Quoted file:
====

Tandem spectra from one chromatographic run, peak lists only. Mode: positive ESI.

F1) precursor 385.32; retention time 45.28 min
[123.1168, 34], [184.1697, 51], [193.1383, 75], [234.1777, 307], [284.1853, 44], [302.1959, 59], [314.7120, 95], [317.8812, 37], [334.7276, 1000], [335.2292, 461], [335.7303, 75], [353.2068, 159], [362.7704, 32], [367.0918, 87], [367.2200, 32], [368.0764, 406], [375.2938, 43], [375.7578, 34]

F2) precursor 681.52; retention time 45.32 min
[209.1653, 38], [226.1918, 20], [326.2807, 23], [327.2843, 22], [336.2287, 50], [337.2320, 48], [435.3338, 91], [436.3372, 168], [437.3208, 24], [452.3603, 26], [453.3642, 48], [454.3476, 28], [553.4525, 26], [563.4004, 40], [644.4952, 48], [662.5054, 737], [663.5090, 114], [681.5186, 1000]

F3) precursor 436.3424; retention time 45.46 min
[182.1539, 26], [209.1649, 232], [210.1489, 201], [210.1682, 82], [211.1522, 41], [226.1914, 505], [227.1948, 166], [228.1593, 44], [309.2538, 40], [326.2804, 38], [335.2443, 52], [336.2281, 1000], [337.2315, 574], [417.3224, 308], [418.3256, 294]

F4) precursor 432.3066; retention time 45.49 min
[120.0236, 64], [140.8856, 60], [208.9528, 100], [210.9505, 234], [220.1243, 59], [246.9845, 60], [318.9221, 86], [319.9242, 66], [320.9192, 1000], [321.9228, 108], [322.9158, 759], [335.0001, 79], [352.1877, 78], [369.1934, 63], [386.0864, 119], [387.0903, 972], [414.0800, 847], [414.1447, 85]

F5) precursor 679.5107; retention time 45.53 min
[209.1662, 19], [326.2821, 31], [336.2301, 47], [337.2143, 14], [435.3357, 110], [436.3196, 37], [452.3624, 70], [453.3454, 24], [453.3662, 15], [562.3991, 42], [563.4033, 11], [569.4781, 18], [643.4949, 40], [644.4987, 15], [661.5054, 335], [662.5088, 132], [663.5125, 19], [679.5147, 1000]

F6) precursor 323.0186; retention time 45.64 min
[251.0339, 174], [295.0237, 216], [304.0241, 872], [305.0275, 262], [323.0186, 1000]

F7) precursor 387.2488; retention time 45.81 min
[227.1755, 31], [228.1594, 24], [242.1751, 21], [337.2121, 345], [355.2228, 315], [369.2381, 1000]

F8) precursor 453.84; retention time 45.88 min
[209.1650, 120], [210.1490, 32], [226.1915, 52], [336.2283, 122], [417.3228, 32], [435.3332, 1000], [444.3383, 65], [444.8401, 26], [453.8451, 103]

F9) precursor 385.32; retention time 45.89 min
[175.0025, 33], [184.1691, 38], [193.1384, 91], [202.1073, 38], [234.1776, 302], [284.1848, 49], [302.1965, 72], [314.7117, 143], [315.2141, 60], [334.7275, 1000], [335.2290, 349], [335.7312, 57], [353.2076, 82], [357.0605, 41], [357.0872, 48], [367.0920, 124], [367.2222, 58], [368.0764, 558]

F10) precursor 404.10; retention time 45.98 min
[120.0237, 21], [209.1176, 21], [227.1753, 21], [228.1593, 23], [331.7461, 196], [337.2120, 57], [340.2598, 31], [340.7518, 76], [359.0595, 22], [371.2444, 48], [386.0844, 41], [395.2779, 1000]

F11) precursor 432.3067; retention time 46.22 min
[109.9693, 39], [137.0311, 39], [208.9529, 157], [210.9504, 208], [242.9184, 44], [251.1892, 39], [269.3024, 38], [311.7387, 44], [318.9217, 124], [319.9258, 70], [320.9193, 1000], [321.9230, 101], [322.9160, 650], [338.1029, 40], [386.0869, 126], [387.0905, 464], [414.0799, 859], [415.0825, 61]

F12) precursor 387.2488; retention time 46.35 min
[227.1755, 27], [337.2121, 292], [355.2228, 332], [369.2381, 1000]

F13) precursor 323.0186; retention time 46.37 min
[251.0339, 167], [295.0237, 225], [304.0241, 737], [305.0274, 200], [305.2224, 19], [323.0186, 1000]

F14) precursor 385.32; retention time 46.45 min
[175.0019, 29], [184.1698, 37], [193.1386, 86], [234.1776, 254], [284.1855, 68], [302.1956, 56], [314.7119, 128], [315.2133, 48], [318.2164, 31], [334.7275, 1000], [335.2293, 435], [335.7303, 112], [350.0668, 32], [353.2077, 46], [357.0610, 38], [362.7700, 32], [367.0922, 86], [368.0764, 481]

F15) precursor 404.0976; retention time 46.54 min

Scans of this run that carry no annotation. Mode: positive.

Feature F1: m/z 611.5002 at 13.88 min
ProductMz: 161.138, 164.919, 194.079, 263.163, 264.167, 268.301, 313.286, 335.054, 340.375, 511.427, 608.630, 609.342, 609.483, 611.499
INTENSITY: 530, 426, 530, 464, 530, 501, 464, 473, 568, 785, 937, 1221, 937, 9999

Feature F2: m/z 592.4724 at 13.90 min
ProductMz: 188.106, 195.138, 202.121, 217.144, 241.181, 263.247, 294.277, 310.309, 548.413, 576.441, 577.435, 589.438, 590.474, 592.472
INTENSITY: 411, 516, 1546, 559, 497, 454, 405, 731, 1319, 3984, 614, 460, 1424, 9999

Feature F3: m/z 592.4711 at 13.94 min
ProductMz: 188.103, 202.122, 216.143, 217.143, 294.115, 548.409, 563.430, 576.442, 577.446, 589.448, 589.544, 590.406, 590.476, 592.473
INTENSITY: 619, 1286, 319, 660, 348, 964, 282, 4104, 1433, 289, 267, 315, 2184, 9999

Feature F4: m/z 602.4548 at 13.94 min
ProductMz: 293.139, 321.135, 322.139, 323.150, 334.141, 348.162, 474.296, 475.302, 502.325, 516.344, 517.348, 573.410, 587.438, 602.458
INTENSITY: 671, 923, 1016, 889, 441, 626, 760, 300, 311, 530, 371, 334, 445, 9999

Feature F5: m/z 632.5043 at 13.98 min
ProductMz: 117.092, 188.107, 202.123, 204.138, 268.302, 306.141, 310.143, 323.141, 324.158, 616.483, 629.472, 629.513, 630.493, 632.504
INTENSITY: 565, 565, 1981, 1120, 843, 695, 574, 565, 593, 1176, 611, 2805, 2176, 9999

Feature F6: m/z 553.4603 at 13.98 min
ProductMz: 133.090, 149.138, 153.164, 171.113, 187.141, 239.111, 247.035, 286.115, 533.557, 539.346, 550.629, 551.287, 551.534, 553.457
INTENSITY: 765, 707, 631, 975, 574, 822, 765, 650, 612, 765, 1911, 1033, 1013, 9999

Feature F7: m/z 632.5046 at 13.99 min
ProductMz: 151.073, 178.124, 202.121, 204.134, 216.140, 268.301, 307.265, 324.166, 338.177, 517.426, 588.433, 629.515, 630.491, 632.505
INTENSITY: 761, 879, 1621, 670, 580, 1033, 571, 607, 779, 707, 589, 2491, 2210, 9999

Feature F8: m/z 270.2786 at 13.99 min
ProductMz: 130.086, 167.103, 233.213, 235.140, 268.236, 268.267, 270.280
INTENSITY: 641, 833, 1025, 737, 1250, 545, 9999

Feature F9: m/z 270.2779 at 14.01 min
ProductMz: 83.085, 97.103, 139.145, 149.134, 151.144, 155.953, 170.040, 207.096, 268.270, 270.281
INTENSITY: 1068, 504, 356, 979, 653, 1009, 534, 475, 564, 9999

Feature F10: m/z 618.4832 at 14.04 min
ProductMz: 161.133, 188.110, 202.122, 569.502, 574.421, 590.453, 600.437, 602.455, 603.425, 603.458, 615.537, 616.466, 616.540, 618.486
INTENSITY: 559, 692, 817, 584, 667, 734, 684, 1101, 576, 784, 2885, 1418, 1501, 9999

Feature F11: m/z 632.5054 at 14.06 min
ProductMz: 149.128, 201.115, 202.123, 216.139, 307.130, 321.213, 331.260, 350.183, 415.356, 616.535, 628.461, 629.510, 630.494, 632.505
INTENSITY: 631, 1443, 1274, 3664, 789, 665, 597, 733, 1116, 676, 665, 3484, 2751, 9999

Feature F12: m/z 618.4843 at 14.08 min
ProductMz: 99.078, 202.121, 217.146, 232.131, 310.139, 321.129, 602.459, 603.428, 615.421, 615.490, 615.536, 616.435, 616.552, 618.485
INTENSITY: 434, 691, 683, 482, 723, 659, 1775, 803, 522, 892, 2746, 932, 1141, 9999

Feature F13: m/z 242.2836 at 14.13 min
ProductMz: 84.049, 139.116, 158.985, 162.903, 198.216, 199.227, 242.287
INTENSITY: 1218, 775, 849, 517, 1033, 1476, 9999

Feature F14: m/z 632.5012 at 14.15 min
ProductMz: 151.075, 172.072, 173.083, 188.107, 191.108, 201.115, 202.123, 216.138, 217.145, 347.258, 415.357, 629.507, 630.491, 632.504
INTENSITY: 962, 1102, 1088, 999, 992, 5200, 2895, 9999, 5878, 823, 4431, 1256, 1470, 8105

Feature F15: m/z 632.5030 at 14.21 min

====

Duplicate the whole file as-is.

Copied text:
Tandem spectra from one chromatographic run, peak lists only. Mode: positive ESI.

F1) precursor 385.32; retention time 45.28 min
[123.1168, 34], [184.1697, 51], [193.1383, 75], [234.1777, 307], [284.1853, 44], [302.1959, 59], [314.7120, 95], [317.8812, 37], [334.7276, 1000], [335.2292, 461], [335.7303, 75], [353.2068, 159], [362.7704, 32], [367.0918, 87], [367.2200, 32], [368.0764, 406], [375.2938, 43], [375.7578, 34]

F2) precursor 681.52; retention time 45.32 min
[209.1653, 38], [226.1918, 20], [326.2807, 23], [327.2843, 22], [336.2287, 50], [337.2320, 48], [435.3338, 91], [436.3372, 168], [437.3208, 24], [452.3603, 26], [453.3642, 48], [454.3476, 28], [553.4525, 26], [563.4004, 40], [644.4952, 48], [662.5054, 737], [663.5090, 114], [681.5186, 1000]

F3) precursor 436.3424; retention time 45.46 min
[182.1539, 26], [209.1649, 232], [210.1489, 201], [210.1682, 82], [211.1522, 41], [226.1914, 505], [227.1948, 166], [228.1593, 44], [309.2538, 40], [326.2804, 38], [335.2443, 52], [336.2281, 1000], [337.2315, 574], [417.3224, 308], [418.3256, 294]

F4) precursor 432.3066; retention time 45.49 min
[120.0236, 64], [140.8856, 60], [208.9528, 100], [210.9505, 234], [220.1243, 59], [246.9845, 60], [318.9221, 86], [319.9242, 66], [320.9192, 1000], [321.9228, 108], [322.9158, 759], [335.0001, 79], [352.1877, 78], [369.1934, 63], [386.0864, 119], [387.0903, 972], [414.0800, 847], [414.1447, 85]

F5) precursor 679.5107; retention time 45.53 min
[209.1662, 19], [326.2821, 31], [336.2301, 47], [337.2143, 14], [435.3357, 110], [436.3196, 37], [452.3624, 70], [453.3454, 24], [453.3662, 15], [562.3991, 42], [563.4033, 11], [569.4781, 18], [643.4949, 40], [644.4987, 15], [661.5054, 335], [662.5088, 132], [663.5125, 19], [679.5147, 1000]

F6) precursor 323.0186; retention time 45.64 min
[251.0339, 174], [295.0237, 216], [304.0241, 872], [305.0275, 262], [323.0186, 1000]

F7) precursor 387.2488; retention time 45.81 min
[227.1755, 31], [228.1594, 24], [242.1751, 21], [337.2121, 345], [355.2228, 315], [369.2381, 1000]

F8) precursor 453.84; retention time 45.88 min
[209.1650, 120], [210.1490, 32], [226.1915, 52], [336.2283, 122], [417.3228, 32], [435.3332, 1000], [444.3383, 65], [444.8401, 26], [453.8451, 103]

F9) precursor 385.32; retention time 45.89 min
[175.0025, 33], [184.1691, 38], [193.1384, 91], [202.1073, 38], [234.1776, 302], [284.1848, 49], [302.1965, 72], [314.7117, 143], [315.2141, 60], [334.7275, 1000], [335.2290, 349], [335.7312, 57], [353.2076, 82], [357.0605, 41], [357.0872, 48], [367.0920, 124], [367.2222, 58], [368.0764, 558]

F10) precursor 404.10; retention time 45.98 min
[120.0237, 21], [209.1176, 21], [227.1753, 21], [228.1593, 23], [331.7461, 196], [337.2120, 57], [340.2598, 31], [340.7518, 76], [359.0595, 22], [371.2444, 48], [386.0844, 41], [395.2779, 1000]

F11) precursor 432.3067; retention time 46.22 min
[109.9693, 39], [137.0311, 39], [208.9529, 157], [210.9504, 208], [242.9184, 44], [251.1892, 39], [269.3024, 38], [311.7387, 44], [318.9217, 124], [319.9258, 70], [320.9193, 1000], [321.9230, 101], [322.9160, 650], [338.1029, 40], [386.0869, 126], [387.0905, 464], [414.0799, 859], [415.0825, 61]

F12) precursor 387.2488; retention time 46.35 min
[227.1755, 27], [337.2121, 292], [355.2228, 332], [369.2381, 1000]

F13) precursor 323.0186; retention time 46.37 min
[251.0339, 167], [295.0237, 225], [304.0241, 737], [305.0274, 200], [305.2224, 19], [323.0186, 1000]

F14) precursor 385.32; retention time 46.45 min
[175.0019, 29], [184.1698, 37], [193.1386, 86], [234.1776, 254], [284.1855, 68], [302.1956, 56], [314.7119, 128], [315.2133, 48], [318.2164, 31], [334.7275, 1000], [335.2293, 435], [335.7303, 112], [350.0668, 32], [353.2077, 46], [357.0610, 38], [362.7700, 32], [367.0922, 86], [368.0764, 481]

F15) precursor 404.0976; retention time 46.54 min

Scans of this run that carry no annotation. Mode: positive.

Feature F1: m/z 611.5002 at 13.88 min
ProductMz: 161.138, 164.919, 194.079, 263.163, 264.167, 268.301, 313.286, 335.054, 340.375, 511.427, 608.630, 609.342, 609.483, 611.499
INTENSITY: 530, 426, 530, 464, 530, 501, 464, 473, 568, 785, 937, 1221, 937, 9999

Feature F2: m/z 592.4724 at 13.90 min
ProductMz: 188.106, 195.138, 202.121, 217.144, 241.181, 263.247, 294.277, 310.309, 548.413, 576.441, 577.435, 589.438, 590.474, 592.472
INTENSITY: 411, 516, 1546, 559, 497, 454, 405, 731, 1319, 3984, 614, 460, 1424, 9999

Feature F3: m/z 592.4711 at 13.94 min
ProductMz: 188.103, 202.122, 216.143, 217.143, 294.115, 548.409, 563.430, 576.442, 577.446, 589.448, 589.544, 590.406, 590.476, 592.473
INTENSITY: 619, 1286, 319, 660, 348, 964, 282, 4104, 1433, 289, 267, 315, 2184, 9999

Feature F4: m/z 602.4548 at 13.94 min
ProductMz: 293.139, 321.135, 322.139, 323.150, 334.141, 348.162, 474.296, 475.302, 502.325, 516.344, 517.348, 573.410, 587.438, 602.458
INTENSITY: 671, 923, 1016, 889, 441, 626, 760, 300, 311, 530, 371, 334, 445, 9999

Feature F5: m/z 632.5043 at 13.98 min
ProductMz: 117.092, 188.107, 202.123, 204.138, 268.302, 306.141, 310.143, 323.141, 324.158, 616.483, 629.472, 629.513, 630.493, 632.504
INTENSITY: 565, 565, 1981, 1120, 843, 695, 574, 565, 593, 1176, 611, 2805, 2176, 9999

Feature F6: m/z 553.4603 at 13.98 min
ProductMz: 133.090, 149.138, 153.164, 171.113, 187.141, 239.111, 247.035, 286.115, 533.557, 539.346, 550.629, 551.287, 551.534, 553.457
INTENSITY: 765, 707, 631, 975, 574, 822, 765, 650, 612, 765, 1911, 1033, 1013, 9999

Feature F7: m/z 632.5046 at 13.99 min
ProductMz: 151.073, 178.124, 202.121, 204.134, 216.140, 268.301, 307.265, 324.166, 338.177, 517.426, 588.433, 629.515, 630.491, 632.505
INTENSITY: 761, 879, 1621, 670, 580, 1033, 571, 607, 779, 707, 589, 2491, 2210, 9999

Feature F8: m/z 270.2786 at 13.99 min
ProductMz: 130.086, 167.103, 233.213, 235.140, 268.236, 268.267, 270.280
INTENSITY: 641, 833, 1025, 737, 1250, 545, 9999

Feature F9: m/z 270.2779 at 14.01 min
ProductMz: 83.085, 97.103, 139.145, 149.134, 151.144, 155.953, 170.040, 207.096, 268.270, 270.281
INTENSITY: 1068, 504, 356, 979, 653, 1009, 534, 475, 564, 9999

Feature F10: m/z 618.4832 at 14.04 min
ProductMz: 161.133, 188.110, 202.122, 569.502, 574.421, 590.453, 600.437, 602.455, 603.425, 603.458, 615.537, 616.466, 616.540, 618.486
INTENSITY: 559, 692, 817, 584, 667, 734, 684, 1101, 576, 784, 2885, 1418, 1501, 9999

Feature F11: m/z 632.5054 at 14.06 min
ProductMz: 149.128, 201.115, 202.123, 216.139, 307.130, 321.213, 331.260, 350.183, 415.356, 616.535, 628.461, 629.510, 630.494, 632.505
INTENSITY: 631, 1443, 1274, 3664, 789, 665, 597, 733, 1116, 676, 665, 3484, 2751, 9999

Feature F12: m/z 618.4843 at 14.08 min
ProductMz: 99.078, 202.121, 217.146, 232.131, 310.139, 321.129, 602.459, 603.428, 615.421, 615.490, 615.536, 616.435, 616.552, 618.485
INTENSITY: 434, 691, 683, 482, 723, 659, 1775, 803, 522, 892, 2746, 932, 1141, 9999

Feature F13: m/z 242.2836 at 14.13 min
ProductMz: 84.049, 139.116, 158.985, 162.903, 198.216, 199.227, 242.287
INTENSITY: 1218, 775, 849, 517, 1033, 1476, 9999

Feature F14: m/z 632.5012 at 14.15 min
ProductMz: 151.075, 172.072, 173.083, 188.107, 191.108, 201.115, 202.123, 216.138, 217.145, 347.258, 415.357, 629.507, 630.491, 632.504
INTENSITY: 962, 1102, 1088, 999, 992, 5200, 2895, 9999, 5878, 823, 4431, 1256, 1470, 8105

Feature F15: m/z 632.5030 at 14.21 min